By Craig Reeves


Figure 1 - Typical 3-phase kWh electronic meter
using current transformers

Typically, low cost 3-phase kWh meters are required for residential applications that have 3-phase power supplied to the household. This can be found in countries such as Finland and Turkey, where the maximum current available on each phase is restricted, so customers need to use the combined current from a 3-phase supply. This is normal for residential homes in large cities, where current demand is high, but not so necessary in small countryside villages.

However at this low cost end of the market, the total cost of three current transformers is the largest single contributor to the meter bill of materials (BOM) and design engineers must be innovative in trying to reduce this overhead. If the meter is designed according to IEC 62053-21, for directly connected meters (which must be DC current tolerant) the cost of the CTs is a significant chunk of the cost budget.

One alternative is the use of resistive current shunts in place of the costly current transformers, as shown in Figure 2. The use of resistive shunts in a 3-phase design poses a difficult challenge to the designer, particularly when confronted with how to provide isolation between the resistive shunts and associated line-to-line voltages, which would permanently damage the measurement engine typically implemented in a low cost 8-bit microprocessor.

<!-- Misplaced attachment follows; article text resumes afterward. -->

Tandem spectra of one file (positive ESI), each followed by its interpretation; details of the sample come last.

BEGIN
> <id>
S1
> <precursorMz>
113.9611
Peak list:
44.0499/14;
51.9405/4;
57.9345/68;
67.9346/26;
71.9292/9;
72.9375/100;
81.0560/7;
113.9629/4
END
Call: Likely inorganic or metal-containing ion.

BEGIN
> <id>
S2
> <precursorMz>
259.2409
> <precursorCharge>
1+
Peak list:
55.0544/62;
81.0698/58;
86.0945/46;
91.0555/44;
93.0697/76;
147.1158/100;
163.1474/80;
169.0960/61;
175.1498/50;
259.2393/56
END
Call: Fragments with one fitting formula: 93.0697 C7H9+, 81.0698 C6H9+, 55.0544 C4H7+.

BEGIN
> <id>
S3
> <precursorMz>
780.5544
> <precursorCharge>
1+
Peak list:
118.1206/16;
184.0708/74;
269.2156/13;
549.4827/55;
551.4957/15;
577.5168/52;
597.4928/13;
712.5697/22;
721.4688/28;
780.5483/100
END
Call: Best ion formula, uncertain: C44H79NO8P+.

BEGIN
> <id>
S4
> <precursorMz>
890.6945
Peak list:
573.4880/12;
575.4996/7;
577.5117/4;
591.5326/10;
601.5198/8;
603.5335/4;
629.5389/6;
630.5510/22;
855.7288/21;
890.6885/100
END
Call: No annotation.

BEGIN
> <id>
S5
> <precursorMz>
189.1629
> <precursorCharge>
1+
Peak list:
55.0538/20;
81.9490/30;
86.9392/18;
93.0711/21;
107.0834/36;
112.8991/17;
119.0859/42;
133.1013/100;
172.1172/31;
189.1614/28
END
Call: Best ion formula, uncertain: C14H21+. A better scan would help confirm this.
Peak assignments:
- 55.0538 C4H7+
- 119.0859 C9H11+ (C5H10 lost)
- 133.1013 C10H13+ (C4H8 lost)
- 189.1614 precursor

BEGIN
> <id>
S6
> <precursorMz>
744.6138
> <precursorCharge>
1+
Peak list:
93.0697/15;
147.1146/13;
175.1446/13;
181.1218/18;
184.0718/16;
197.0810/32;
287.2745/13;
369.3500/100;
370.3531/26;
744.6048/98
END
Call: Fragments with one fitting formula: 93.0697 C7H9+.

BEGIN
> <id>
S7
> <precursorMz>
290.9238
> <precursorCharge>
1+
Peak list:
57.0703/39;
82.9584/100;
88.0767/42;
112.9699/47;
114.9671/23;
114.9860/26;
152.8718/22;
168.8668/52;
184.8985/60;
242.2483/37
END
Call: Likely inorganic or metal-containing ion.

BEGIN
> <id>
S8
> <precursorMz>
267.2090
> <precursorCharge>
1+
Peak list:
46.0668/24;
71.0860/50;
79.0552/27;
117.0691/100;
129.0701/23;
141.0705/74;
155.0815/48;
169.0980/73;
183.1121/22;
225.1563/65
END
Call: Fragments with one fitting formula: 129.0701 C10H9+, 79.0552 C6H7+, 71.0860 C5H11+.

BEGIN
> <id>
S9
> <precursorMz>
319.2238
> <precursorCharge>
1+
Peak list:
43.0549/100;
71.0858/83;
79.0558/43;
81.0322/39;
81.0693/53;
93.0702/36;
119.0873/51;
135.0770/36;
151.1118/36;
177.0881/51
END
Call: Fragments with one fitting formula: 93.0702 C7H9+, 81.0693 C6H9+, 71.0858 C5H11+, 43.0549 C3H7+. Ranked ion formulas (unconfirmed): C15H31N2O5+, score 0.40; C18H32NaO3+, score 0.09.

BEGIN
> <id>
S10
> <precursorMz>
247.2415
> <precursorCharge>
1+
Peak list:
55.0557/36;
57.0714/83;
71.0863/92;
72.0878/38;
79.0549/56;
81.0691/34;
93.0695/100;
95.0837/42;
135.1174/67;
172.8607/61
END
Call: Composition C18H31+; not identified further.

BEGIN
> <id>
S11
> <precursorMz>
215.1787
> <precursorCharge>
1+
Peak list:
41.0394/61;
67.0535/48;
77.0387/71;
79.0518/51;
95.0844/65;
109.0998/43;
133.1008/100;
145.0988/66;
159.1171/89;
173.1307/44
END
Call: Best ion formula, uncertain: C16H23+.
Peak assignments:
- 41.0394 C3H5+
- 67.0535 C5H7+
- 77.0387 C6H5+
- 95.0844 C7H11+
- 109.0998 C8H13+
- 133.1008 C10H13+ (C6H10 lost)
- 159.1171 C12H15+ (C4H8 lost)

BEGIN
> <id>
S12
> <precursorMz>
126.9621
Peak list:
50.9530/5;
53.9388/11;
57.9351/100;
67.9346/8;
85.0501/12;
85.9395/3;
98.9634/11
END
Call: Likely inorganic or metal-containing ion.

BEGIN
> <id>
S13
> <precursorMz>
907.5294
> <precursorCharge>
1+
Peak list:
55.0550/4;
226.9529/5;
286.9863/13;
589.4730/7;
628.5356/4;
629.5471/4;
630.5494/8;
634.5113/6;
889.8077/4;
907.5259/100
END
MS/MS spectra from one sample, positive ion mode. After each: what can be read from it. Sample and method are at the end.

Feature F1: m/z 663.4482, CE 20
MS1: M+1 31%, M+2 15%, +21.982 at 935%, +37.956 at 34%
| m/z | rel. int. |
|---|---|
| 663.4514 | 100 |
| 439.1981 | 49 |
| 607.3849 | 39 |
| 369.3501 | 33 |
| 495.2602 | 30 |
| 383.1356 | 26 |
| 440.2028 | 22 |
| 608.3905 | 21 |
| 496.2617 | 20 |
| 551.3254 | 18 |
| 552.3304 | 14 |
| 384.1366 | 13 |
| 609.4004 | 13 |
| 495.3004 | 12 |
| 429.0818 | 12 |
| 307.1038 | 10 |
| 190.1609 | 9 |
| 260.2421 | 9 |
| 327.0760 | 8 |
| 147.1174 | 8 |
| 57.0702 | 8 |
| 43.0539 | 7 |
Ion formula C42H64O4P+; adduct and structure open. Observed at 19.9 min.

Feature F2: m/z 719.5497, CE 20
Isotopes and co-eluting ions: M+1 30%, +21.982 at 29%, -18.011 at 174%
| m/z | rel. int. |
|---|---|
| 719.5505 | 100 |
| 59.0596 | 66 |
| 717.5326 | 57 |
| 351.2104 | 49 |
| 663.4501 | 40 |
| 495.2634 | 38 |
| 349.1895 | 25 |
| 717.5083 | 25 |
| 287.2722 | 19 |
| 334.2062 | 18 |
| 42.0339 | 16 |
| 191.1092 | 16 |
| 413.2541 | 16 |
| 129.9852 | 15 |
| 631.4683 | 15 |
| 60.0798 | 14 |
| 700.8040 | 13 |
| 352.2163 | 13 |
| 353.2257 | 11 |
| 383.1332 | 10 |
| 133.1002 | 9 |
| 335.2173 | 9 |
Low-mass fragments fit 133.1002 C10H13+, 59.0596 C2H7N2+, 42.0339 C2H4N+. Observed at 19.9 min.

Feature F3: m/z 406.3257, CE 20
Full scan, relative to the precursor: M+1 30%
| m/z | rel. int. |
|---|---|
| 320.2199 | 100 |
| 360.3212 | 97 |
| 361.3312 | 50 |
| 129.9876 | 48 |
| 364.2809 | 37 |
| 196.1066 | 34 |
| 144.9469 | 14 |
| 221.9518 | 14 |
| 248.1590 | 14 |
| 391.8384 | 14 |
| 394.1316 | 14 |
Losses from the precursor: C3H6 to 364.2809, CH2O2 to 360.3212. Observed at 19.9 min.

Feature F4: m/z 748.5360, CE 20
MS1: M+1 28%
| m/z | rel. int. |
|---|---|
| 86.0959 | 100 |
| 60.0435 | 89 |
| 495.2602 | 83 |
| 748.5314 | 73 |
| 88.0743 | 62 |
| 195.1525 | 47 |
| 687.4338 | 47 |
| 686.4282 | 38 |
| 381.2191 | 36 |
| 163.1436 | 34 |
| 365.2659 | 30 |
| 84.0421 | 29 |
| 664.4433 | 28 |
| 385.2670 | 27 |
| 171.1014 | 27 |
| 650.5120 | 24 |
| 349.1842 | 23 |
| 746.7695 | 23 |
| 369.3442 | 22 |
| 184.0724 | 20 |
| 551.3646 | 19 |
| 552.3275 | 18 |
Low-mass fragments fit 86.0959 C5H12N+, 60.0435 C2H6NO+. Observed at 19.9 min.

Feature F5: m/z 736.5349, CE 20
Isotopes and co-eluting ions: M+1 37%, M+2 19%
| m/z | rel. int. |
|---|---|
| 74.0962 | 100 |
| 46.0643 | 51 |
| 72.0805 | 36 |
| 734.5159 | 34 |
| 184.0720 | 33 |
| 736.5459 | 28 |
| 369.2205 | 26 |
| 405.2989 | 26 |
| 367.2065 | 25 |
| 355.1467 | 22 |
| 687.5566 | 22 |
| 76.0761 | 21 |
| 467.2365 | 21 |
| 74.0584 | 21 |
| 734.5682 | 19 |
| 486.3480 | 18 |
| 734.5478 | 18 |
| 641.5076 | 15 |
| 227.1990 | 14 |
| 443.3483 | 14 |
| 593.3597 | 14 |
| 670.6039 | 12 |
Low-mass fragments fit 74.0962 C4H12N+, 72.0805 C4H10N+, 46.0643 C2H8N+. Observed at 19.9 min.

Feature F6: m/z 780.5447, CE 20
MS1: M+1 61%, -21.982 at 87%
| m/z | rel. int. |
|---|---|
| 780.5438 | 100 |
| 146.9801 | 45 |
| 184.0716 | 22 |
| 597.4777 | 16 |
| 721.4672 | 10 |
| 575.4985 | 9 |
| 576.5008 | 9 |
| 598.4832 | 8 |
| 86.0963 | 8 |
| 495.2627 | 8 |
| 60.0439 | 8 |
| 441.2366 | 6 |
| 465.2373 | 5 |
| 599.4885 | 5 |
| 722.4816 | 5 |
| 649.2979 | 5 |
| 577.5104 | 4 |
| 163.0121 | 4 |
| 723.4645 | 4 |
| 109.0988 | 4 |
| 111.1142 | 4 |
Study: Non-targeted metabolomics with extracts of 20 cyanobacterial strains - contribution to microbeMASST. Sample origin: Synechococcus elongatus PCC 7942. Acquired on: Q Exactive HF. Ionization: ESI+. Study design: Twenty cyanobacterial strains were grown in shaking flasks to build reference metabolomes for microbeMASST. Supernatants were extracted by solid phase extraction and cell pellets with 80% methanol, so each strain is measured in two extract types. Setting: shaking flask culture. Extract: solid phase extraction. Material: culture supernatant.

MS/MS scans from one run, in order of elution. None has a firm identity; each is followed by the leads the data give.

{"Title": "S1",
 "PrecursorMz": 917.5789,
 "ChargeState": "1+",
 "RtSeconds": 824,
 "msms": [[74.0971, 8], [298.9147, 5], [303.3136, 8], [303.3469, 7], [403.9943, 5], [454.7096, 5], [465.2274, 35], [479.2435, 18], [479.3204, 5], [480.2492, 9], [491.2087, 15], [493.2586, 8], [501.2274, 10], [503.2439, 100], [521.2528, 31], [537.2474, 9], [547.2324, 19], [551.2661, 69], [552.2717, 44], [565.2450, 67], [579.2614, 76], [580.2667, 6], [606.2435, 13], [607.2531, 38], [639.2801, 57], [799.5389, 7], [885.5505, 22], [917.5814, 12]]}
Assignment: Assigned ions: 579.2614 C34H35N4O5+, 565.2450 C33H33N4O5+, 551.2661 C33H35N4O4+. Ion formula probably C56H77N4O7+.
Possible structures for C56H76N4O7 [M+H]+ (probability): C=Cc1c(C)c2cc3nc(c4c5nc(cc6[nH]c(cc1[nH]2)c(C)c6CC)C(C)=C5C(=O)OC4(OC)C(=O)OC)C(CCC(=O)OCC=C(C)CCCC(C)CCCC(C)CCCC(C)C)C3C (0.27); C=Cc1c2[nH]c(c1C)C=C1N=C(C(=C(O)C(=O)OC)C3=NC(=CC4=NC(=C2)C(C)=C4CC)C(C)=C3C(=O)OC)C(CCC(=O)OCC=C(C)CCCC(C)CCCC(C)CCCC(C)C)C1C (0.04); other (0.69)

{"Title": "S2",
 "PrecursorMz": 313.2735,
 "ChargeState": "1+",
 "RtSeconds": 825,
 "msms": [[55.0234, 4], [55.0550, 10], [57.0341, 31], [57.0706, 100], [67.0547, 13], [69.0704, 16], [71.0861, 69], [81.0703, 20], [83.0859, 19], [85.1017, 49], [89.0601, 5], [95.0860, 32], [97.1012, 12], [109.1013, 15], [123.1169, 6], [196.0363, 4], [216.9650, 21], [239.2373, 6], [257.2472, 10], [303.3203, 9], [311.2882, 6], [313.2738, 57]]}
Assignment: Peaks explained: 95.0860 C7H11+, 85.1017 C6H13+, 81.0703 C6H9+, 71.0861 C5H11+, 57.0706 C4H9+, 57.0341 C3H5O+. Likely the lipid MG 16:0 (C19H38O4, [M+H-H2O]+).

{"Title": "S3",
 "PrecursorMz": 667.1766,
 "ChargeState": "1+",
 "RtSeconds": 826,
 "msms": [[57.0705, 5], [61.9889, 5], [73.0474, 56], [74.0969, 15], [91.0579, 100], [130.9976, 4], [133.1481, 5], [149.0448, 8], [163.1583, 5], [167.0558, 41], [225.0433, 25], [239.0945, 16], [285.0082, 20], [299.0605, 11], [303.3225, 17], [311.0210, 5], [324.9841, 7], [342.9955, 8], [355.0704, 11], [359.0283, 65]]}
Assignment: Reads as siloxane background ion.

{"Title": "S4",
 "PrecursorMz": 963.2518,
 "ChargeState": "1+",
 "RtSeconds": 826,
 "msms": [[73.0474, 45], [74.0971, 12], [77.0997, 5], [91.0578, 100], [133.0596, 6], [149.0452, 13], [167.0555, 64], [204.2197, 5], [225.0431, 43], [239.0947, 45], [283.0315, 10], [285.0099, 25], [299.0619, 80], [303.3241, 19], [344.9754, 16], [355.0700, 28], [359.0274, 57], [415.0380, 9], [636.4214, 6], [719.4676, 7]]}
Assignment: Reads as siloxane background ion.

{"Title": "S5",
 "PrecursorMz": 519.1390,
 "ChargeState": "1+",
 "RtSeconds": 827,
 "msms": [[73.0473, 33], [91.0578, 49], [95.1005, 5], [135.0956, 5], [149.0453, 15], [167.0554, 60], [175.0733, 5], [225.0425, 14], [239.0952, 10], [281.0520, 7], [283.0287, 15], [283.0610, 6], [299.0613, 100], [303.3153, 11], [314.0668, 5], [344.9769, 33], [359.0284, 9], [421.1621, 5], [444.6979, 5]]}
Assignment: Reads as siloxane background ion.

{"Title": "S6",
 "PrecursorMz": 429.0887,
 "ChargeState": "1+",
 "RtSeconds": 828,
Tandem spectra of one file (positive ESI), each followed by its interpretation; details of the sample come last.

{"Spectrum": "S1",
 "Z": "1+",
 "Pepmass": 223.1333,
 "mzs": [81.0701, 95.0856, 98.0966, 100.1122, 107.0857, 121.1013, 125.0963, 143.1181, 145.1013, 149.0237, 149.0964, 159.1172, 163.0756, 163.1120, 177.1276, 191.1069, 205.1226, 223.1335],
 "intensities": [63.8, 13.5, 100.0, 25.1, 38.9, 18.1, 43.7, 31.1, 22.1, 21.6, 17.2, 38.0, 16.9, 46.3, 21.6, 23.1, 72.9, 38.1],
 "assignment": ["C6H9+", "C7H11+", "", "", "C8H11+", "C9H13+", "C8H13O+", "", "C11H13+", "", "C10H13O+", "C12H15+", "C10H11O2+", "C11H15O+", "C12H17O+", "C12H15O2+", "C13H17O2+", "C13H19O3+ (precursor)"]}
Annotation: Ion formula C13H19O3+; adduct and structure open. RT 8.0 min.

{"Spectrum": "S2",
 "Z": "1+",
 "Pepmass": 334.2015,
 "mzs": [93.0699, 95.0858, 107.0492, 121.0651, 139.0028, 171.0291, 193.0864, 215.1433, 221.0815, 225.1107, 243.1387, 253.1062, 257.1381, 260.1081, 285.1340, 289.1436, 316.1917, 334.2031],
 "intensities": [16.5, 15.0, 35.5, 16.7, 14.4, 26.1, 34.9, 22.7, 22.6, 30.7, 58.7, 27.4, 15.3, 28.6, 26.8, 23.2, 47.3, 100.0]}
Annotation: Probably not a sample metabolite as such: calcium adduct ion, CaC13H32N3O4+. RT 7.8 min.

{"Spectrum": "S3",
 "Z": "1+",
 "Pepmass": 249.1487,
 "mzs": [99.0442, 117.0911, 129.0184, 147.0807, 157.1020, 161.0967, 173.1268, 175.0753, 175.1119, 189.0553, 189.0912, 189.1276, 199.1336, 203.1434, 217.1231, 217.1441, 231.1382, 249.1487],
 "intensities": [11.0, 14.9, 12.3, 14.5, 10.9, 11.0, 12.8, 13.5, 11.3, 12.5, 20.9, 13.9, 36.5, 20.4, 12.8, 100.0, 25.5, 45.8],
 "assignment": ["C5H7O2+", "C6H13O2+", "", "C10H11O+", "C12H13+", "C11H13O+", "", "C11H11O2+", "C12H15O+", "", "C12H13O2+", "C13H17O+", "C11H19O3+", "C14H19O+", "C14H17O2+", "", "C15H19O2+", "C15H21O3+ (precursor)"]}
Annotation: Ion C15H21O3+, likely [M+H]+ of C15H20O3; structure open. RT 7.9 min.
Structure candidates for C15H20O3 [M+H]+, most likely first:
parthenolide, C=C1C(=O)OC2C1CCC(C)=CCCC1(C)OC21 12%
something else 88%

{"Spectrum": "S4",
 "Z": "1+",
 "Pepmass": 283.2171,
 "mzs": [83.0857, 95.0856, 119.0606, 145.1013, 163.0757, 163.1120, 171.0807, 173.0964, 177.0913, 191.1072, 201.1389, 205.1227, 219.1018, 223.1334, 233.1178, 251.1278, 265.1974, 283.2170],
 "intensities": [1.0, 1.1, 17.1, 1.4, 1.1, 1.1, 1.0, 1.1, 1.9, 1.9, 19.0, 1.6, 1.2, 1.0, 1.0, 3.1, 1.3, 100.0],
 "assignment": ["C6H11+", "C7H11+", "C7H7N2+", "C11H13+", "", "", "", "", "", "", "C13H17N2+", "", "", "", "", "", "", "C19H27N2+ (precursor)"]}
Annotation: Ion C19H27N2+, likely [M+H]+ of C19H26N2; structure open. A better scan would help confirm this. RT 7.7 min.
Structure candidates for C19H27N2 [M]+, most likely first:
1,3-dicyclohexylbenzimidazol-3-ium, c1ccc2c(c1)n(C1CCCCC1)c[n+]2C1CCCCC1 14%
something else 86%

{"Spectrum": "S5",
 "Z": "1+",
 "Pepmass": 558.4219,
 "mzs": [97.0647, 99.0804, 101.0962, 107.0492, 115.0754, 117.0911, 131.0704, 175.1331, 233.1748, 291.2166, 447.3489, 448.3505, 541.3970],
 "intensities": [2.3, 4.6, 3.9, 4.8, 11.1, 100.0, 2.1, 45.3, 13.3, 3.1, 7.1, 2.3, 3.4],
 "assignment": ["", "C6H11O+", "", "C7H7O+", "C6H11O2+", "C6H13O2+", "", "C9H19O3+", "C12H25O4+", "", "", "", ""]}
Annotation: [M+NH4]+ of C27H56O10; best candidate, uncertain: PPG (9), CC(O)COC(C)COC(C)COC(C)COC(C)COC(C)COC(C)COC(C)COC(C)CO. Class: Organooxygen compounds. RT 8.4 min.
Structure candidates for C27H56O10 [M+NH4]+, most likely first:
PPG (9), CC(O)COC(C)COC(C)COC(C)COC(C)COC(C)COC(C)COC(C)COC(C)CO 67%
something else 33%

A practical solution of coupling each shunt with a voltage transformer to provide the isolation is already covered by several international patents. So the only alternative left is to replicate the current sensing circuitry for each phase, with its own individual shunt, 1-phase measurement device (1-ph AFE) and isolated power supply. The measurements for each phase can then be combined at the microprocessor itself, requiring another isolated power supply and isolation from each individual 1-phase AFE.


Figure 2 - 3-phase kWh electronic meter using
resistive shunts

Resistive shunts have been used for many years in low cost 1-phase kWh metering applications, but they do have limitations, because of power consumption and thermal effects at high current loads.

The shunt will consume power from the current measuring circuit and according to IEC 62053-21 this must be restricted below 4 VA for a Class 1 meter and below 2.5 VA for a Class 2 meter. The knock on effect for designers is that they must keep the resistance of the shunt within a few hundred micro-Ohms. Resistive shunts of this value are readily available, but they considerably reduce the effective dynamic range of the 1-phase measurement IC. For example, using a 400 μΩ shunt at 20 mA would provide a very small 8 μV voltage drop (20 mA * 400 μΩ). These voltages may require the use of an external op-amp to increase the signal and make better use of the measuring IC’s input dynamic range, adding further expense to the design.

The shunt resistance must also be restricted because of the heating effect that can cause the shunt resistance to change at high current loads, due to the shunt thermal coefficient of resistance.

Other considerations which make this approach less attractive are:

  • The difficulty of calibrating three separate current measuring circuits, since each will have differing ADC offsets, gains errors and shunt tolerances